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Forum topic by Carloz posted 01-10-2018 03:02 PM 1978 views 0 times favorited 8 replies Add to Favorites Watch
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Carloz

1147 posts in 793 days


01-10-2018 03:02 PM

I kept buying all kind of square tools from big box stores, Sears and so on, like combination square, speed square etc etc. None of them was actually square and would deviate a millimeter or so at the end.
The one that I hope finally stopped my buying streak is this one. I tested it with a feeler gauge and could not insert the smallest blade at any of the ends both at 90 and 45 degrees. It saved me some money by not letting me buy some super expensive stuff and paid for itself on the first use, when trying to make mitered panel doors where exact 45 cut is crucial.


8 replies so far

View LittleShaver's profile

LittleShaver

422 posts in 821 days


#1 posted 01-10-2018 05:03 PM

Another good buy from HF.
I also use drafting squares and have found them very reliable.
After watching a Woodwright Shop, I started making my own. Fun project to use up some scraps and they make neat gifts.
With the exception of dial indicators, Wixie gauges and feeler gauges, I’ve found that I can make most of my marking and layout tools.
For most of my projects, I prefer a story stick rather than a scale or tape.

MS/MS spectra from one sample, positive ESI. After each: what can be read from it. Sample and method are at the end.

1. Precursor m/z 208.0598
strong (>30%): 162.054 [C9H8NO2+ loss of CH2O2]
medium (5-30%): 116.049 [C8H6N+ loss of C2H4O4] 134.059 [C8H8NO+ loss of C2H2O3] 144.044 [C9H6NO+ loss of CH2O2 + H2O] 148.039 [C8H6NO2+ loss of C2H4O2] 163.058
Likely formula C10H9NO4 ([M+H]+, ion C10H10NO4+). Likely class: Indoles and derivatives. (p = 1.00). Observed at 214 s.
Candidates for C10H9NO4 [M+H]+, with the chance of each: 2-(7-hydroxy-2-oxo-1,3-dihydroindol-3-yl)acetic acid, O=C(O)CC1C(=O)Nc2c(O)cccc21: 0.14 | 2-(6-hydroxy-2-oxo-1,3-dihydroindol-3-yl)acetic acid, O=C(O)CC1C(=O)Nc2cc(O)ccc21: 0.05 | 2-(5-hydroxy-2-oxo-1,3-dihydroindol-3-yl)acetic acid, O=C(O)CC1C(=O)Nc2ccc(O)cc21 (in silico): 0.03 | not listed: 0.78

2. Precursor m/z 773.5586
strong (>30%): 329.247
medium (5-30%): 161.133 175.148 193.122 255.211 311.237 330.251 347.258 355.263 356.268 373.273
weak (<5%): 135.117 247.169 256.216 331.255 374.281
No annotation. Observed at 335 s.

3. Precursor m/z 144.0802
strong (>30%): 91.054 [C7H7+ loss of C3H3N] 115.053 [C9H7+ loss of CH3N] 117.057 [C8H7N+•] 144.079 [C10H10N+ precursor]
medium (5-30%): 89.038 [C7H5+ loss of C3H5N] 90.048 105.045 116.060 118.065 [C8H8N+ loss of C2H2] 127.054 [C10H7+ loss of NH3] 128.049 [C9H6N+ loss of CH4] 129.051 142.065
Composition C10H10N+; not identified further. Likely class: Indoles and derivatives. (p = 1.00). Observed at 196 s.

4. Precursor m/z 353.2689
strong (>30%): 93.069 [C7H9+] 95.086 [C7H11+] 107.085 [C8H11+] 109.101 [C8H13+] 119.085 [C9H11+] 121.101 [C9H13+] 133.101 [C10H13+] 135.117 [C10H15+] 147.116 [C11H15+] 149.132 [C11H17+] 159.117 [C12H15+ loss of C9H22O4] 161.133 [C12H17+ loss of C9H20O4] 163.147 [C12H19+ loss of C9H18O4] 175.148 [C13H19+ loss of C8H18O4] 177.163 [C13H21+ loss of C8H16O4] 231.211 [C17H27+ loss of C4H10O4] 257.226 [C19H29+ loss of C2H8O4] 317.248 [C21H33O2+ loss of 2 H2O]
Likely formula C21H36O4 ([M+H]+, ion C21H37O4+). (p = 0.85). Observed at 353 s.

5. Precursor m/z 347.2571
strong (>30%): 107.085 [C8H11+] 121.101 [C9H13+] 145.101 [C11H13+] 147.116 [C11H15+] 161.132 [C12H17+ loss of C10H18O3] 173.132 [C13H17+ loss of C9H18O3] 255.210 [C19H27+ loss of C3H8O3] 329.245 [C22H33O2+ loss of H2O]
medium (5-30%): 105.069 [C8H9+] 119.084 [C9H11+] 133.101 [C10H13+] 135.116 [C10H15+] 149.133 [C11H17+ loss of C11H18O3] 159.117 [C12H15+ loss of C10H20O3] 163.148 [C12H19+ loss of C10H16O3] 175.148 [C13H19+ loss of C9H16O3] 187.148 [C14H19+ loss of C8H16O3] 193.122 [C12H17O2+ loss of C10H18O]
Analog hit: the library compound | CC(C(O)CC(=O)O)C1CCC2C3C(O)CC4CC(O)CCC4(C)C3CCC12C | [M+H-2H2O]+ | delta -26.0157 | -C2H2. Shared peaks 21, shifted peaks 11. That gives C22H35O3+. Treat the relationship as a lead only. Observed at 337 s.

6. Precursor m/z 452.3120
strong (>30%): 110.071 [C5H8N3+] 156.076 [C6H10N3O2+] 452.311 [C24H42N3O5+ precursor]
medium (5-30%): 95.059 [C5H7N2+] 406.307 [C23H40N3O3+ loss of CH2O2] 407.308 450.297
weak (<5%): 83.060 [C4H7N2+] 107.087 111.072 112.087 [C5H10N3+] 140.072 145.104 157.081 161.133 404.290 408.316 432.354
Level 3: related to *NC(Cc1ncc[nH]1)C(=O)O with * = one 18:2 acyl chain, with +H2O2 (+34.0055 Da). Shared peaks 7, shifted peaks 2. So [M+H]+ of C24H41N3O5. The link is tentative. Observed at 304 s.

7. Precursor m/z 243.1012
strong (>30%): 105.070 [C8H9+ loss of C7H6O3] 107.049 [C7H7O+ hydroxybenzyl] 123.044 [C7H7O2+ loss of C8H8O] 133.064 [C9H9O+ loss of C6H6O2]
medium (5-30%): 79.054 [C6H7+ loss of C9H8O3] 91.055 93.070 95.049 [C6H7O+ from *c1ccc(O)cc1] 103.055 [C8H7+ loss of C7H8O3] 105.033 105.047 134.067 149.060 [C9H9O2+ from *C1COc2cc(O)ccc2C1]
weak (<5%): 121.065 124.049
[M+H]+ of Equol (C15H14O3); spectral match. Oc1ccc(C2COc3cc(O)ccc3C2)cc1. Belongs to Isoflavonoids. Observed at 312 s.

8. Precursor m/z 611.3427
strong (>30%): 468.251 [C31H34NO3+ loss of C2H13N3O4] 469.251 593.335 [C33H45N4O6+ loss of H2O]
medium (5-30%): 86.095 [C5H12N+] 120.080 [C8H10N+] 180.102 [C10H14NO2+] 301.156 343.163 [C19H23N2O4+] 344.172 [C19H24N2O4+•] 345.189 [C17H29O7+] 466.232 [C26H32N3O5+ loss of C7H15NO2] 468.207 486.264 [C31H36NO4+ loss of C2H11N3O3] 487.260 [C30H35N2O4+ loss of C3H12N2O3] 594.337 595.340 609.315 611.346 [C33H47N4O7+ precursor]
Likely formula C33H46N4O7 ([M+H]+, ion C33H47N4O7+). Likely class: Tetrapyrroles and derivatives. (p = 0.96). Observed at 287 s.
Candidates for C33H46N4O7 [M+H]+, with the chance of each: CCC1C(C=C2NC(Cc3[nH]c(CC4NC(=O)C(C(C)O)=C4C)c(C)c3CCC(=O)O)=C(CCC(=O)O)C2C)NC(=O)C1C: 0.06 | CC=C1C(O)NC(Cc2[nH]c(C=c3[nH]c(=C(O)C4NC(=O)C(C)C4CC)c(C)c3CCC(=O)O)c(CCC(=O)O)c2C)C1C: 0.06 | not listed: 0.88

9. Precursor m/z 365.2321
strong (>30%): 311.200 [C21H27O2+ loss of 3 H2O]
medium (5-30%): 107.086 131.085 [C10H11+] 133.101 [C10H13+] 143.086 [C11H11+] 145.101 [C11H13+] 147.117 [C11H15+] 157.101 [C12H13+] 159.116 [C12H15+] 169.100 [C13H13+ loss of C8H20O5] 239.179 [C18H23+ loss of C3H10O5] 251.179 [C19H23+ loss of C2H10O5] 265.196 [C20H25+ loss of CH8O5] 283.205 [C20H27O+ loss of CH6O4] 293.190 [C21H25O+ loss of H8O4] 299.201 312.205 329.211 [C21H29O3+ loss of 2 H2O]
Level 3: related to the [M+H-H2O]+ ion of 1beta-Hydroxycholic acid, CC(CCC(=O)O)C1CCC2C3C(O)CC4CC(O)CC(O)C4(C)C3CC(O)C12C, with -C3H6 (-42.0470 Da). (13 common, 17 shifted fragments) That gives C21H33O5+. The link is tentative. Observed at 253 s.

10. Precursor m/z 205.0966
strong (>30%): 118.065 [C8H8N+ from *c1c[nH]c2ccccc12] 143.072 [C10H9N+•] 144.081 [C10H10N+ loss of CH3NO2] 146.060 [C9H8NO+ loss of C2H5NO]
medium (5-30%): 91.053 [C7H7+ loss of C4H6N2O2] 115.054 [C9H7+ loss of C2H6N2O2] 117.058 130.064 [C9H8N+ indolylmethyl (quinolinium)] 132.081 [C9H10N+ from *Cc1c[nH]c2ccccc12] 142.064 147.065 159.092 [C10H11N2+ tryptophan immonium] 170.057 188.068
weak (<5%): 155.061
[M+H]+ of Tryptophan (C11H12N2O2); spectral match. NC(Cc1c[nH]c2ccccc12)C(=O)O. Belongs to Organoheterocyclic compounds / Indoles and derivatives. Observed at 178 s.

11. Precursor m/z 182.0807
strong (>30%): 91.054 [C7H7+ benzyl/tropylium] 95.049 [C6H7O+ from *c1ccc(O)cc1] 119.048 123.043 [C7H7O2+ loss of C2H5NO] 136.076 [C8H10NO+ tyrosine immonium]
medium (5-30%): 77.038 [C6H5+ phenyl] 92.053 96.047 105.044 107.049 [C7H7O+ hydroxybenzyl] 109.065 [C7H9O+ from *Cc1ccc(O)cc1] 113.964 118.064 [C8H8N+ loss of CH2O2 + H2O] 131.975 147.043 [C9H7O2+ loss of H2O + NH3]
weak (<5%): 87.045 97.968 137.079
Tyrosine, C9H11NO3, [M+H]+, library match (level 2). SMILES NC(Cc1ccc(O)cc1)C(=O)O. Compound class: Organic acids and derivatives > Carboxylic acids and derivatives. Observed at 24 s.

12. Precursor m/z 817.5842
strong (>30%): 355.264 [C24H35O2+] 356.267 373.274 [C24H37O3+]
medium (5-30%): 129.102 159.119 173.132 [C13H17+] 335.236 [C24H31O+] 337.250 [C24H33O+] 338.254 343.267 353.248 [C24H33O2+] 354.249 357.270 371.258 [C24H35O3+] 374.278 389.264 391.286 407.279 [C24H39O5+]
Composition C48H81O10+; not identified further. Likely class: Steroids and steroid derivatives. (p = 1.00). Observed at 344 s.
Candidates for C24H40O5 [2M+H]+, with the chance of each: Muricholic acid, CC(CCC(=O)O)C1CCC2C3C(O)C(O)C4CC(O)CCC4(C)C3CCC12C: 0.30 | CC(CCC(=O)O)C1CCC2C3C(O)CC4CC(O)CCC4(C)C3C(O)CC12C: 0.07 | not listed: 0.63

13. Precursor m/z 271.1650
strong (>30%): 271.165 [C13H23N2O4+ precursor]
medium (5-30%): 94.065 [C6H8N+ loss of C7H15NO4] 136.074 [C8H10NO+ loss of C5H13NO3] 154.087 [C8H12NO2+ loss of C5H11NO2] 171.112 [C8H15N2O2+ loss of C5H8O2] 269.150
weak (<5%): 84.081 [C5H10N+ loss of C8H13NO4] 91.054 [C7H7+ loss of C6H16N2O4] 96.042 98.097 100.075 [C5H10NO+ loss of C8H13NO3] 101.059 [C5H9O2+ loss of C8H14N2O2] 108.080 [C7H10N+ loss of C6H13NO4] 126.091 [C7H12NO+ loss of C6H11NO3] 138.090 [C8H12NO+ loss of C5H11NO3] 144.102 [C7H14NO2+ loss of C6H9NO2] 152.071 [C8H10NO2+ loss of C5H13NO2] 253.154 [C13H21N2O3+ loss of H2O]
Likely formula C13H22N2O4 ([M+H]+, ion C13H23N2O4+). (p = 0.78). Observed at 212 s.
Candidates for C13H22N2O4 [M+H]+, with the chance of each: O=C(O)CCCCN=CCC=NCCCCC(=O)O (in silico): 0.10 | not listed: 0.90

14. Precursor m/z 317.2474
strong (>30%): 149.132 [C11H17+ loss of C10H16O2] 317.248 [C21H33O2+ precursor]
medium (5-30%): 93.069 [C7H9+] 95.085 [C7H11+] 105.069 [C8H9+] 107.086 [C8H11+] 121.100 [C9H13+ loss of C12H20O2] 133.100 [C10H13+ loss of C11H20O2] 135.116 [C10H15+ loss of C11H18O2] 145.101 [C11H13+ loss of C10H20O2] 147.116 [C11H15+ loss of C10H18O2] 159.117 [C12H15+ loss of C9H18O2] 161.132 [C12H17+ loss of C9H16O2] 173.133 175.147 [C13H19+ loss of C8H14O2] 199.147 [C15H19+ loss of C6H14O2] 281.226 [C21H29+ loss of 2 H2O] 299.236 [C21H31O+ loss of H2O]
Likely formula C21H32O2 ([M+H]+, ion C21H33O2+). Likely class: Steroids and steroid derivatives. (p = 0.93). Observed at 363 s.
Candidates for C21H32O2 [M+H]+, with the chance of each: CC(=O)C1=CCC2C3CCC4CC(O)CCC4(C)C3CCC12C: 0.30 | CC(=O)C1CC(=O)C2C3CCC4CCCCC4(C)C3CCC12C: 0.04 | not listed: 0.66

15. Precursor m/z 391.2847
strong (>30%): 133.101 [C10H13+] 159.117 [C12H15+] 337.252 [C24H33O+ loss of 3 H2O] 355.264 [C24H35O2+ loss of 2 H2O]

-- Sawdust Maker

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Andybb

1501 posts in 805 days


#2 posted 01-10-2018 05:08 PM

.

-- Andy - Seattle USA

View Gene Howe's profile

Gene Howe

11064 posts in 3630 days


#3 posted 01-10-2018 05:21 PM



.

- Andybb


-- Gene 'The true soldier fights not because he hates what is in front of him, but because he loves what is behind him.' G. K. Chesterton

View Holt's profile

Holt

279 posts in 2830 days


#4 posted 01-11-2018 02:55 PM

I usually buy those plastic drafting triangles, they always seem to be dead on. I use them to validate and correct the squares with which I work.

-- ...Specialization is for insects.

View John_H's profile

John_H

187 posts in 1907 days


#5 posted 01-11-2018 10:00 PM

I have a Woodpecker 26” x 16” precision framing square that cost around $200 and I have a $25 Irwin Framing square that is just as accurate

http://www.acmetools.com/shop/tools/irwin-1794447

The easiest way to check is to just draw a line, flip it over and draw another line. You can ‘tweak’ a framing square if it is out of square, no reason to buy another one:
https://www.youtube.com/watch?v=z2BFuDpM29w

View Ron Aylor's profile

Ron Aylor

2649 posts in 849 days


#6 posted 01-11-2018 10:17 PM

Now take you new square and tune up the rest!

View MrRon's profile

MrRon

5193 posts in 3445 days


#7 posted 01-12-2018 09:10 PM



I kept buying all kind of square tools from big box stores, Sears and so on, like combination square, speed square etc etc. None of them was actually square and would deviate a millimeter or so at the end.
The one that I hope finally stopped my buying streak is this one. I tested it with a feeler gauge and could not insert the smallest blade at any of the ends both at 90 and 45 degrees. It saved me some money by not letting me buy some super expensive stuff and paid for itself on the first use, when trying to make mitered panel doors where exact 45 cut is crucial.

- Carloz


How could you tell if the square was 90° or 45° with a feeler gauge? All the feeler gauge would tell you would be if the edge was straight or not. To check for a 90°, you have to check it against something that is in fact 90°, like a precision combination square; the same for 45°.

View cabmaker's profile

cabmaker

1740 posts in 3010 days


#8 posted 01-12-2018 09:36 PM

sorry….. no plastic squares on my job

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